Lizzy Arden, “Sweet-Talk”


Lizzy Arden
La Mesa, California

inkjet printing, screen printing, Vandyke brown prints on pulp-painted abaca, monotypes, and letterpress printing
11 x 1 x 9″

Artist Statement

Women coming of age in the early twenty-first century advocate for themselves in areas of inequality that the civil rights movements of 60s and 70s did not fully achieve. In particular, my work directly engages with the problem’s women face with respect to body image and beauty standards. As a visual artist, I feel compelled to make work about these persistent issues and the challenges that have resulted from them. Specifically, my work explores some of the psychological issues that affect women’s self-images and personal relationships, as well as the consequences women face when deviating from perceived societal norms.

I combine text and visual images that relate to these struggles, focusing, in particular, on my own individual experiences with and perspectives on these matters. I self-consciously combine media as well as elements of text to critique gendered prejudices related to the body for my prints and artist books. I move freely between non-silver processes, such as Vandyke brown, and other techniques such as papermaking, printmaking, and letterpress printed elements. I often introduce new methods and mediums, working across artistic disciplines and in layers, analogous to the stratification of emotions that run deep within us. By exposing and covering, excavating and burying through the layers of my work, I explore my own vulnerabilities as an index of larger, universal insecurities plaguing all women. I likewise consider how emotions intermix with other memories and feelings to create something unique and irrational, a concept I aim to expose in my artwork.

In my artist book Sweet-Talk, it focuses on the objectification of women by women. Sweet-Talk, discusses the idea that not only do men objectify women, but that women are taught to objectify themselves and are continuing the cycle. The book uses an excerpt from John Berger’s, Ways of Seeing, as the main text of the book.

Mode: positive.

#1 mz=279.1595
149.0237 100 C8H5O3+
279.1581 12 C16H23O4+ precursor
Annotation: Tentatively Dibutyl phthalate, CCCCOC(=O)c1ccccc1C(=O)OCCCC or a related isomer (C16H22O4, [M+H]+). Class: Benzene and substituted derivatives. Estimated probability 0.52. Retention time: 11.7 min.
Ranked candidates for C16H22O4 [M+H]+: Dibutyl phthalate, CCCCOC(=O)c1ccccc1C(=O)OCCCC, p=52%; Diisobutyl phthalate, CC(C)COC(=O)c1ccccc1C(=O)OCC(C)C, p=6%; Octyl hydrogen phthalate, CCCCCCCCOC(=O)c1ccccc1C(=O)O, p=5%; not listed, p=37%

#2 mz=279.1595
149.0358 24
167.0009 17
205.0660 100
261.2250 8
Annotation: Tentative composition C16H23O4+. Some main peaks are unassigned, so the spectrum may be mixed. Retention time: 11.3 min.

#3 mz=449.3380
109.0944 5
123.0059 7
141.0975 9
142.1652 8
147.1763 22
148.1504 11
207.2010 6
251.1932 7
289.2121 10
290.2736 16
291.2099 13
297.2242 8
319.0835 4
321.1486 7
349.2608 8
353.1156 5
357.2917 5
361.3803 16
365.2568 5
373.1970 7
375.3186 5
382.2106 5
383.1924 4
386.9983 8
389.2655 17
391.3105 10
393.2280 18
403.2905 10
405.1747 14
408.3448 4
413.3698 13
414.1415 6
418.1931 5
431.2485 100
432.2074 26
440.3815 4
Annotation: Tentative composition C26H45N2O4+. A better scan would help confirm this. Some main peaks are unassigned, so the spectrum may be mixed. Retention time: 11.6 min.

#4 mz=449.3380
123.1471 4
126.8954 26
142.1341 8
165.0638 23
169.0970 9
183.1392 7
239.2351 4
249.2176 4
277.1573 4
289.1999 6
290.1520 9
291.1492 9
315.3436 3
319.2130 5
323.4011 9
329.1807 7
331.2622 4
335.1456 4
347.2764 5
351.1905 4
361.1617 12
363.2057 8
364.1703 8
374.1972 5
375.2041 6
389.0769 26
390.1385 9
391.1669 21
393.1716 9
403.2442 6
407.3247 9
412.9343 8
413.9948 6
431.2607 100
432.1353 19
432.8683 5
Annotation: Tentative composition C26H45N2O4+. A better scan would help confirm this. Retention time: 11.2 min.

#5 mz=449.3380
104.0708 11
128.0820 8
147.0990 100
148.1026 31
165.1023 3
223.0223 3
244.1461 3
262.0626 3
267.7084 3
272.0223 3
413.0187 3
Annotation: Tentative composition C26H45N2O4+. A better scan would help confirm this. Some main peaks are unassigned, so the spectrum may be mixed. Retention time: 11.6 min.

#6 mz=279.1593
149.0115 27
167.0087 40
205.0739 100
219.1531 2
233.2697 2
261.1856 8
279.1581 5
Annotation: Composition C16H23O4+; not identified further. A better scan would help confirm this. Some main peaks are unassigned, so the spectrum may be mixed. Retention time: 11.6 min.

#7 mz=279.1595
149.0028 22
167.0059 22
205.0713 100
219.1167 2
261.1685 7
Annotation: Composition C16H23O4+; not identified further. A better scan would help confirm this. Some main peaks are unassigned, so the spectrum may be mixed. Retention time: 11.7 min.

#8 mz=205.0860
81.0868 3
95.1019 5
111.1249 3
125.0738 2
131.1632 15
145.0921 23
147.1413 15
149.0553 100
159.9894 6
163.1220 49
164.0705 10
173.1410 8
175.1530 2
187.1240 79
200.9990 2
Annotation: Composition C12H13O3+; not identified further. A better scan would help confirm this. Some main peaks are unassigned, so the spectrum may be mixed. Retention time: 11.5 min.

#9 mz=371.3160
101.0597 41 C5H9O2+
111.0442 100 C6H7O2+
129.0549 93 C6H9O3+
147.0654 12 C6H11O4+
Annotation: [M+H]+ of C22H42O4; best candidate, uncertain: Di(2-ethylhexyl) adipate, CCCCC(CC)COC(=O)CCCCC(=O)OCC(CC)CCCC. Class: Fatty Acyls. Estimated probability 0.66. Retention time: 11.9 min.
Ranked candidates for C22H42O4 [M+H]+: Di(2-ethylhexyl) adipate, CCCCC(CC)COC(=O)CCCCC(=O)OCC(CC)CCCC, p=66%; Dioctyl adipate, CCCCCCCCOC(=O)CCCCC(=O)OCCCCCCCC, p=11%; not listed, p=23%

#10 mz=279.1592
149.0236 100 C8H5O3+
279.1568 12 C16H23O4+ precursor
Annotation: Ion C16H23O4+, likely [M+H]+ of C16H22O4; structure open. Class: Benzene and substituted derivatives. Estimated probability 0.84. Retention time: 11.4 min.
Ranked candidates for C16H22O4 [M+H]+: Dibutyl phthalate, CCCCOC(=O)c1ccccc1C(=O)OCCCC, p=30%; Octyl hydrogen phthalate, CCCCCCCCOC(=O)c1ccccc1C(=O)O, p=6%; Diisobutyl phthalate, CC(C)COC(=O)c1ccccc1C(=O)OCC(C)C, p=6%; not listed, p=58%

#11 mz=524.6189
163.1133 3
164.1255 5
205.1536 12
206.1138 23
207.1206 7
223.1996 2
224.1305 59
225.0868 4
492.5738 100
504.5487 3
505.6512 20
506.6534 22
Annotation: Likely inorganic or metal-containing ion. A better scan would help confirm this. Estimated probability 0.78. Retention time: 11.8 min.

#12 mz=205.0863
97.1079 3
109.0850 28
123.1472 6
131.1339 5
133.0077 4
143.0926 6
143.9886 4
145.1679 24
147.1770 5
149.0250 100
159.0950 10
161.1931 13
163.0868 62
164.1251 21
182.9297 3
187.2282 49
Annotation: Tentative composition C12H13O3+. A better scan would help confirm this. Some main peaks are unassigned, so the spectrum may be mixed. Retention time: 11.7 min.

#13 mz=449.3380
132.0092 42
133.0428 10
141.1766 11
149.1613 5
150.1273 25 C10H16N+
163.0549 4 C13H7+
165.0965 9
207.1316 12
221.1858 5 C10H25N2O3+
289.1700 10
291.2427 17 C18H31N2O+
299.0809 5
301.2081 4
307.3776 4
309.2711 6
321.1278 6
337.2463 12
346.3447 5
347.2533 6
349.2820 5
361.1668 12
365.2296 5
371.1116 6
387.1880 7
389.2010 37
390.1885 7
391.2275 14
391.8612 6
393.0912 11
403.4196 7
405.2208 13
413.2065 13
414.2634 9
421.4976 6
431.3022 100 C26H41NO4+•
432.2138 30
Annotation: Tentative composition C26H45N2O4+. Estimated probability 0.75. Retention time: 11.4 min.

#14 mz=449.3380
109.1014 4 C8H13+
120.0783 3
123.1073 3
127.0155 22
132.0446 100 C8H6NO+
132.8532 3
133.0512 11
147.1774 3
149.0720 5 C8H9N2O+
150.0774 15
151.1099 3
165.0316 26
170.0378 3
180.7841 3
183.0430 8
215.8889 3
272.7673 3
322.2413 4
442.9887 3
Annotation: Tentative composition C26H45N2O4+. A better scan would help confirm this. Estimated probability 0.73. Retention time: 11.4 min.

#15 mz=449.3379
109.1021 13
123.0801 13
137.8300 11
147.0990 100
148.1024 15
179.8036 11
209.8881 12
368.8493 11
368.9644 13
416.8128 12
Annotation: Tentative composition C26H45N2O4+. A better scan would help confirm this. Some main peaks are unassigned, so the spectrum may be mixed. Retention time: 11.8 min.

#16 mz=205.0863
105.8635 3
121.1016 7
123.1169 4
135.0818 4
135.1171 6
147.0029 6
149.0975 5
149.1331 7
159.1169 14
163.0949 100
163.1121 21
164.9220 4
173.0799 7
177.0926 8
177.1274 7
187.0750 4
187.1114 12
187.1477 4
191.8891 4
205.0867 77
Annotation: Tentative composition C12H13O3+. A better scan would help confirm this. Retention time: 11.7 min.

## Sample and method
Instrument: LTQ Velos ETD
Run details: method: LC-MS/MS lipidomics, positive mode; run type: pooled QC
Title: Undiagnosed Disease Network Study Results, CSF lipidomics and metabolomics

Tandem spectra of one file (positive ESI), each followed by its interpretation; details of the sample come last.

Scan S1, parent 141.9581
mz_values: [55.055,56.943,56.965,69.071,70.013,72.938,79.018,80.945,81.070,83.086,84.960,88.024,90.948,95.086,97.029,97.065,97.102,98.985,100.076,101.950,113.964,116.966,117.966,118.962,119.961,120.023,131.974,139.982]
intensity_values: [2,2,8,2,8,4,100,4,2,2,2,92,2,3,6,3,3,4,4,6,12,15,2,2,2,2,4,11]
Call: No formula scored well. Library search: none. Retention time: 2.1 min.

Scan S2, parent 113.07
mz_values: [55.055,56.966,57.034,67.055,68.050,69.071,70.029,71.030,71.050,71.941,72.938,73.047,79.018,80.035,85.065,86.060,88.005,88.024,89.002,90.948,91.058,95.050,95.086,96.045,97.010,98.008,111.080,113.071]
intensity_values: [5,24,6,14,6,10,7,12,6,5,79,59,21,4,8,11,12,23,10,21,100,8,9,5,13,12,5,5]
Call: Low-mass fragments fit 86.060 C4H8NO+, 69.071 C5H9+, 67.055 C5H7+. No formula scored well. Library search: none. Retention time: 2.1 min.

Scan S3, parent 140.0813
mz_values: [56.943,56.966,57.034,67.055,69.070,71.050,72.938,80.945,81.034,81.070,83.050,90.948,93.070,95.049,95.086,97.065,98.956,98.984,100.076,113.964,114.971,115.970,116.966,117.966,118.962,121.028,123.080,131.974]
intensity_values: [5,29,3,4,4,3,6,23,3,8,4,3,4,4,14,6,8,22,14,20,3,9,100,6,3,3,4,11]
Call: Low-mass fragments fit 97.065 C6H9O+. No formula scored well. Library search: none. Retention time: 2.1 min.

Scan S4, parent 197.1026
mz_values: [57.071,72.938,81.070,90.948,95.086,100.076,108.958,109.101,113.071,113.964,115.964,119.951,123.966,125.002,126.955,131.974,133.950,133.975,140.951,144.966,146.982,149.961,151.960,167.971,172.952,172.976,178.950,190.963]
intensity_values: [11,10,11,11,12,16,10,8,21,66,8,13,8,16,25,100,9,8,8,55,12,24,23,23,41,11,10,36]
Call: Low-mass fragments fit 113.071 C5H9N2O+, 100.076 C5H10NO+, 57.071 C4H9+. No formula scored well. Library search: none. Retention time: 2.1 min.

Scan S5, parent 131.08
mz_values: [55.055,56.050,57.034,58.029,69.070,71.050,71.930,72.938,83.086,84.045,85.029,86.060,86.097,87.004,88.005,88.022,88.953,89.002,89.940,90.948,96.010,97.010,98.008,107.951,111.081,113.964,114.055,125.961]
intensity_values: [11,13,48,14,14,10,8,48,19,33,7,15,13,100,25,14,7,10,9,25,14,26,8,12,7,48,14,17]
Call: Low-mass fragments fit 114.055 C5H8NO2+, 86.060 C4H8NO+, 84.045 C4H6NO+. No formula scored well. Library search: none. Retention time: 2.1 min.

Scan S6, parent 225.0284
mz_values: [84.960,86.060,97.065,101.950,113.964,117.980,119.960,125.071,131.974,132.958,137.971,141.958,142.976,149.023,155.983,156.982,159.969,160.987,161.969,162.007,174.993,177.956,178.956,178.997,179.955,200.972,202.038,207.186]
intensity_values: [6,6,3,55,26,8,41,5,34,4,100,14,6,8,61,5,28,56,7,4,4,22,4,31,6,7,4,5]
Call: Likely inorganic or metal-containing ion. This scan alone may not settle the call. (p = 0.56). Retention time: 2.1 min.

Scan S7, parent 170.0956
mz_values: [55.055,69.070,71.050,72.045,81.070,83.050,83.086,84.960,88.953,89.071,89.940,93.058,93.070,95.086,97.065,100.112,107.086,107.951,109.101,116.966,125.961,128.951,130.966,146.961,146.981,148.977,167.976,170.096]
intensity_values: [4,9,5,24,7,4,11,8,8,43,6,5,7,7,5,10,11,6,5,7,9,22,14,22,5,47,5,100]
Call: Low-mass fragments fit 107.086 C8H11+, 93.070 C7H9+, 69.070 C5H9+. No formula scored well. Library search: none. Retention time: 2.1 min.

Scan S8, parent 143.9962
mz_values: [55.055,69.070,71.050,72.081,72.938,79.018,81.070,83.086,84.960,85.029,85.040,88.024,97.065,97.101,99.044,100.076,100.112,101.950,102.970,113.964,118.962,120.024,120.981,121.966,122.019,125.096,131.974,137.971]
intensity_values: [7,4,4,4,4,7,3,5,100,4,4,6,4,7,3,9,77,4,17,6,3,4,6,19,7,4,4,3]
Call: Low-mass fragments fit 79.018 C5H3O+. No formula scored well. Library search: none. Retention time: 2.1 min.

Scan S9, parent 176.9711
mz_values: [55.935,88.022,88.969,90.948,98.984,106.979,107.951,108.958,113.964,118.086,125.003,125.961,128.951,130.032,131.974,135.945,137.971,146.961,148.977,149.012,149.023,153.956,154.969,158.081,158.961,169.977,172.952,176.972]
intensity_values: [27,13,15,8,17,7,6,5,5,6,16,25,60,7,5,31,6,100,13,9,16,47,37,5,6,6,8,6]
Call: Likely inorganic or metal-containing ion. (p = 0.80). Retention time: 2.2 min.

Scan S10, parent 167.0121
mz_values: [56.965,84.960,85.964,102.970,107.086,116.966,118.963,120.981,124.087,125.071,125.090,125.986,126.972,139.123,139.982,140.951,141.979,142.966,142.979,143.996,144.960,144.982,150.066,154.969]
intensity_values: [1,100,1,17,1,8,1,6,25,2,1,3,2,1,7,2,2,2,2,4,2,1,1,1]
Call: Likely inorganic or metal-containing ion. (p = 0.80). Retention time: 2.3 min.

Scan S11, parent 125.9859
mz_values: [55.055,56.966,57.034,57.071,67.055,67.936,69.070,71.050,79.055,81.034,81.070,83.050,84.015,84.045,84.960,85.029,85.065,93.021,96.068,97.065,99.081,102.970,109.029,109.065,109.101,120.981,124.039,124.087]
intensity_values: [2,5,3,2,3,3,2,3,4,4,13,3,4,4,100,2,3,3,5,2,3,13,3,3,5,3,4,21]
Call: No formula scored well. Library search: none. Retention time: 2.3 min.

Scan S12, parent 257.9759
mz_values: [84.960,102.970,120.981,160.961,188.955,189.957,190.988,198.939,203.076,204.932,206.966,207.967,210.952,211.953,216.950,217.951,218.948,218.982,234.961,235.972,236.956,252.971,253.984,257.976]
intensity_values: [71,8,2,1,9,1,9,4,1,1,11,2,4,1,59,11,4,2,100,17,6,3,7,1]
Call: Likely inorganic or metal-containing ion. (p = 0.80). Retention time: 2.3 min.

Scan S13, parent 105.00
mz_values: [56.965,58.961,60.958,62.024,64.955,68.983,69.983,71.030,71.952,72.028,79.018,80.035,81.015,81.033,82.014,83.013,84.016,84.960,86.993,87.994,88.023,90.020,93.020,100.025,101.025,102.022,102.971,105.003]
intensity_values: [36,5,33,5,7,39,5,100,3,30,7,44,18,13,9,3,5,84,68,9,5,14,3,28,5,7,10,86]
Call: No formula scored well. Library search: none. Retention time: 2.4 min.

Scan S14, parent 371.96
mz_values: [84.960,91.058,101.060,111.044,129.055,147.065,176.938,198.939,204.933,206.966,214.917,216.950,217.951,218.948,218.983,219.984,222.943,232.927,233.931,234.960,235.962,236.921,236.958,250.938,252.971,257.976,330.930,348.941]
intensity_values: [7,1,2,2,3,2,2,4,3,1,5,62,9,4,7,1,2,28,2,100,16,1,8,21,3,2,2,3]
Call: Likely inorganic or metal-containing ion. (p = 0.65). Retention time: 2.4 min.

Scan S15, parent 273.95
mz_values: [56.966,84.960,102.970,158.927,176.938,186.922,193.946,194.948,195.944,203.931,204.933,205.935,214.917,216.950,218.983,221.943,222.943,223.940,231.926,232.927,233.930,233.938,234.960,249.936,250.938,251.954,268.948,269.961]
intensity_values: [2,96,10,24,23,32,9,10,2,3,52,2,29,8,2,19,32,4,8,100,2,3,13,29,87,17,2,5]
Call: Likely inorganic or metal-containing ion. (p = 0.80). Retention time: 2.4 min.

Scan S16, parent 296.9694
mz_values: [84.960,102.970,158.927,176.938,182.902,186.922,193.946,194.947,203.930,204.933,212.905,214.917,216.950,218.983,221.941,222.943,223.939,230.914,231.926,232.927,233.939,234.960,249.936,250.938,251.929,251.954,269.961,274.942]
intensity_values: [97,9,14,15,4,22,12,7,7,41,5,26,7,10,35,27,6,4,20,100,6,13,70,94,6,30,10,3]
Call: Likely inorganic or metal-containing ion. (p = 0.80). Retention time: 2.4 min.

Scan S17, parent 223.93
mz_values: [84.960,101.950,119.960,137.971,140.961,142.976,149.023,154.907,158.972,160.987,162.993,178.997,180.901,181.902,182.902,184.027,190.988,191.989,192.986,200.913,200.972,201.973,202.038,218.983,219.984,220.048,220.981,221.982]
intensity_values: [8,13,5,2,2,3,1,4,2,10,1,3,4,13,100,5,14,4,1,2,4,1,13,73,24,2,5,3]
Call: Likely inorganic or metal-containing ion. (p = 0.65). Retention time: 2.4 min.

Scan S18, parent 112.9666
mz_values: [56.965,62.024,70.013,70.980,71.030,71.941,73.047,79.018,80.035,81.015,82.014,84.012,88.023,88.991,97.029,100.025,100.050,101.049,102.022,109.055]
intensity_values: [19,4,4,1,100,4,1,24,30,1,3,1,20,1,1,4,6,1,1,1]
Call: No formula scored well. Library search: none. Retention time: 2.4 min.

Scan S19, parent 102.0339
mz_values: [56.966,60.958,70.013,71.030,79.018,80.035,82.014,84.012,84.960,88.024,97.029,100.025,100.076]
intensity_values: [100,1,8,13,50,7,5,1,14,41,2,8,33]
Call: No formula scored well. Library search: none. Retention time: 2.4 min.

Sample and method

It is important to note that this was written by a man in 1972. Although my book is about contemporary women, I feel that his essay on the female nude is still very relevant and needs to be part of the feminist conversation. He argues that in Western art and then present-day media, women are shown and treated as objects and that the gaze is for the pleasure of a male. He argues that not only do men do this, but that women are taught to view themselves in this manner and that they are subconsciously always aware of the viewer. Sweet-Talk asserts the idea that, as women, many of us still struggle to alter this way of thought of objectifying ourselves.

In Sweet-Talk, I broke up the text through a series of photographs and prints that switch back and forth between bright posed colored photographs on soft Japanese Mulberry paper, and somber monochromatic photos on rigid transparent abaca paper. Each photo is accompanied by a larger word that is used to describe the female such as “luminous,” “mesmeric,” “domineering,” “sullen,” and “noxious.” These words are directed at females either as desires, fears, or common labels. This book shows the split between the two selves of a women, exposing a picture-perfect performative side as well as a vulnerable, dark side of women that no one usually sees. This book puts the reader in the surveyor’s position, seeing all perspectives of a woman, as an object and as a subject, highlighting how a woman may act differently for others, how she wants to be seen, how she views herself in private, how she can be viewed in a positive way or negative way, and how she is aware of all of these perspectives, at all times.